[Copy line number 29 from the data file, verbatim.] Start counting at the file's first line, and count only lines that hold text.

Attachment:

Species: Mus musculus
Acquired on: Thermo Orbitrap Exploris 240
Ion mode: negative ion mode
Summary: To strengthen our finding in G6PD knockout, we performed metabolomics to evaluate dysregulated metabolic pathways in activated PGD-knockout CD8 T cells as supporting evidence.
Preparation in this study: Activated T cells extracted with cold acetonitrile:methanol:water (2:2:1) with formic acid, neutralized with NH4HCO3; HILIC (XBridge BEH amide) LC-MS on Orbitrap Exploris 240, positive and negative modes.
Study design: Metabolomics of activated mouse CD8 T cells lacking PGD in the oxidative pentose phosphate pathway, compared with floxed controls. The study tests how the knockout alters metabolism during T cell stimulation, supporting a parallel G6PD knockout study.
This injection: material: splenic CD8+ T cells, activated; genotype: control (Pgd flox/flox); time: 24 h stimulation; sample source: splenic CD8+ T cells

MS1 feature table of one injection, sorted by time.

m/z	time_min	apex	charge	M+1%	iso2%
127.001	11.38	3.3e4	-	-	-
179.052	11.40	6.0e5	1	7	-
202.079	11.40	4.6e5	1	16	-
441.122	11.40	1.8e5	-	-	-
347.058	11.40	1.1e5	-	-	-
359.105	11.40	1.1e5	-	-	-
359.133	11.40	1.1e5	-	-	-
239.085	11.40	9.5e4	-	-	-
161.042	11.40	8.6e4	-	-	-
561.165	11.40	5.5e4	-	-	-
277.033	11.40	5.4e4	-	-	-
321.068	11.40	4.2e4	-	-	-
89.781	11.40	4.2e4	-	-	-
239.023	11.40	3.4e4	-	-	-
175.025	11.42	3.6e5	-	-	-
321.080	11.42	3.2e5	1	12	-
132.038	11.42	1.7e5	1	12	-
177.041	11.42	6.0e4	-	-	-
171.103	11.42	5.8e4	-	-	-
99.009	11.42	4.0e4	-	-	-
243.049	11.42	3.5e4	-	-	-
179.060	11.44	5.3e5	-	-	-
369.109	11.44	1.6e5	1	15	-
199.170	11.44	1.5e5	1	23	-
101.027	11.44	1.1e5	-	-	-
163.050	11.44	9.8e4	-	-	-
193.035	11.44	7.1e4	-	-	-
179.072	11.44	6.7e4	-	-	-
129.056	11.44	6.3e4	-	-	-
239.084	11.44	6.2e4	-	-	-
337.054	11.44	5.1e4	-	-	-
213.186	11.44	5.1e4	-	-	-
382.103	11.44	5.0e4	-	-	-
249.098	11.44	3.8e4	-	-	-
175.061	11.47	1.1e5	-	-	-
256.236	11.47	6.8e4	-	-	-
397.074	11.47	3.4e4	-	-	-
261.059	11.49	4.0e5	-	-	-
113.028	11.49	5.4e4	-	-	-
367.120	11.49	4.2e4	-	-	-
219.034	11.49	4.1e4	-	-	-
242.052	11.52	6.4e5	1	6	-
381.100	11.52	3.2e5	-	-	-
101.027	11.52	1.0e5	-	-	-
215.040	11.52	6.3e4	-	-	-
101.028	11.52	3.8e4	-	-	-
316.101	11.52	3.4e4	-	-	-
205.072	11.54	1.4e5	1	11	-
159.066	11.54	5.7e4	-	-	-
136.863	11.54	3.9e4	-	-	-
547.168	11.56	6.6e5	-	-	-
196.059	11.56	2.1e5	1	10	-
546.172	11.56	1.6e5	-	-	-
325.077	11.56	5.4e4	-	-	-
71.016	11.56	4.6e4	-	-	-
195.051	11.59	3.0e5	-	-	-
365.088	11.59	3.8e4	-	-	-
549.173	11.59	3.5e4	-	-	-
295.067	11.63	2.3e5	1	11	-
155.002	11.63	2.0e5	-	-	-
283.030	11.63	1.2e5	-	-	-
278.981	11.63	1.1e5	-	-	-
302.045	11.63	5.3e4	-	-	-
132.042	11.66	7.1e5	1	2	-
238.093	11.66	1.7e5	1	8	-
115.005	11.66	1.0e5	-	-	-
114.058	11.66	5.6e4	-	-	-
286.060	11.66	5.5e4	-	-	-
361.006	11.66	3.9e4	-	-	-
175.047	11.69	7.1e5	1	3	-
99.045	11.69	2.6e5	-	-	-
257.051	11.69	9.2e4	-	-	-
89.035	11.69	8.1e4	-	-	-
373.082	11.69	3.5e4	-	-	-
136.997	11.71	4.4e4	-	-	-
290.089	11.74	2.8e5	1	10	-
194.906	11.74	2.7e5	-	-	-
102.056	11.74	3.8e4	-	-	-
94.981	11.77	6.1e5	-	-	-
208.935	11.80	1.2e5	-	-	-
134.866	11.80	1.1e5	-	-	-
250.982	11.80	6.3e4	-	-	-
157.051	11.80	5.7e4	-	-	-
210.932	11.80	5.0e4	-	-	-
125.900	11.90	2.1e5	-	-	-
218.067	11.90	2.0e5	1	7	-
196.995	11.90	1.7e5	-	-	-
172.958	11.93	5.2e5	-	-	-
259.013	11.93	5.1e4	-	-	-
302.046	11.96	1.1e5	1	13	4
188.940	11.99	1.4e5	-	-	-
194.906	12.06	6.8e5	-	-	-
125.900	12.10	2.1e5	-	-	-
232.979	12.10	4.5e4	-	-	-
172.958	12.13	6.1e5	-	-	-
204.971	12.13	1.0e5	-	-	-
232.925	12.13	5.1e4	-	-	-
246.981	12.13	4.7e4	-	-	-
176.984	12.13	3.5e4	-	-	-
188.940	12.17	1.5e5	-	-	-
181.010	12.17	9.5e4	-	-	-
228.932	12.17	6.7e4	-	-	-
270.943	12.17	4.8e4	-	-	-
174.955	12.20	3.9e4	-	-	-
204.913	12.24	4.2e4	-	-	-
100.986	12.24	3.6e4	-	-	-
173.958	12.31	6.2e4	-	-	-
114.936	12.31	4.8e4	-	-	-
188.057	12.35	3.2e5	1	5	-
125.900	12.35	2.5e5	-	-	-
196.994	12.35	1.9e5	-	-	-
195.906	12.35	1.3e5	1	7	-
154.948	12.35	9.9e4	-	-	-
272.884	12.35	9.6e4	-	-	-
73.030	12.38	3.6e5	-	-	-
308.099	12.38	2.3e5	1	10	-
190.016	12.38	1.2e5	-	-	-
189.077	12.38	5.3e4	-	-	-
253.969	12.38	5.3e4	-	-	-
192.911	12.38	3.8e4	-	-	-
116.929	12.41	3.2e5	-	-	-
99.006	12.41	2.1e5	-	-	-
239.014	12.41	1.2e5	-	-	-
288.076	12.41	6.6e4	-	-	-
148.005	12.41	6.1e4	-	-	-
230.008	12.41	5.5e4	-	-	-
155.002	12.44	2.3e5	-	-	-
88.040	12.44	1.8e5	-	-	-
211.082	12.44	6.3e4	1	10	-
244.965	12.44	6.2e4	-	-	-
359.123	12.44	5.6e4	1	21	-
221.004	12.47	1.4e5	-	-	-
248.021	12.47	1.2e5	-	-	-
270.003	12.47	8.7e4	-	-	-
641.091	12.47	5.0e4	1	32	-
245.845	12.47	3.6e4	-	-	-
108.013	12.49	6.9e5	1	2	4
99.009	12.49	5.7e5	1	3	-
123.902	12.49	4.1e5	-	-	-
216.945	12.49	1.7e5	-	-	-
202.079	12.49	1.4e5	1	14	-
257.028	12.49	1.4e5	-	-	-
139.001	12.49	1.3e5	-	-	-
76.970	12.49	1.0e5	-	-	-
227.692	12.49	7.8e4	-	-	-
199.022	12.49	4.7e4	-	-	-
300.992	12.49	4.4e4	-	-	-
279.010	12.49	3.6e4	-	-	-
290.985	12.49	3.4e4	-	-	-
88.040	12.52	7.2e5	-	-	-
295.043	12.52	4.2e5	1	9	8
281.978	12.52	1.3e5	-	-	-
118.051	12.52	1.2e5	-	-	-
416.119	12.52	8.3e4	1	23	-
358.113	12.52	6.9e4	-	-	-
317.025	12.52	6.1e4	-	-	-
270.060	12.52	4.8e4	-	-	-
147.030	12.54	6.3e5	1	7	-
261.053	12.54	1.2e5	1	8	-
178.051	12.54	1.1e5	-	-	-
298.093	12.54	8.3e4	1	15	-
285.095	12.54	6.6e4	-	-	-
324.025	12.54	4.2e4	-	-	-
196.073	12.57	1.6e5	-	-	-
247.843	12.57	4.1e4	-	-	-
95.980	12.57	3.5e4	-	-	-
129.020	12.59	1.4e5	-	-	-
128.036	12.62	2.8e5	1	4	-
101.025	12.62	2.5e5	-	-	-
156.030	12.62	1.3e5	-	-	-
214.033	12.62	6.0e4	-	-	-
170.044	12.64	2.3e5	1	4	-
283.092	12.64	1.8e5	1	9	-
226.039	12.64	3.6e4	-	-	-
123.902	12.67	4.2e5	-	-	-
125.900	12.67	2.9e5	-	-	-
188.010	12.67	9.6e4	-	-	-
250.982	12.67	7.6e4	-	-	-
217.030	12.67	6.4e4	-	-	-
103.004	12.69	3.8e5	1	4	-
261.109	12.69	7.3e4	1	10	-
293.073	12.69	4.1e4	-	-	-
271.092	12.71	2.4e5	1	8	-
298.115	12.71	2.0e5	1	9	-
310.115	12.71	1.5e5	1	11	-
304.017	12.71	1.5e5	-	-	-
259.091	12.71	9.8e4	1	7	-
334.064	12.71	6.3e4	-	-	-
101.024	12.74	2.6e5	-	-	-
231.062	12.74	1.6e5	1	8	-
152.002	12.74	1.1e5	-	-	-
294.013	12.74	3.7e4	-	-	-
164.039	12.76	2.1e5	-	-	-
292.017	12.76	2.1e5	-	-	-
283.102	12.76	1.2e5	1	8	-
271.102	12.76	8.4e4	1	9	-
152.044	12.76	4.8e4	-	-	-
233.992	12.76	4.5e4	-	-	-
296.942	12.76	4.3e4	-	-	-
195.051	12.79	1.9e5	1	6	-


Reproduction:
99.009	11.42	4.0e4	-	-	-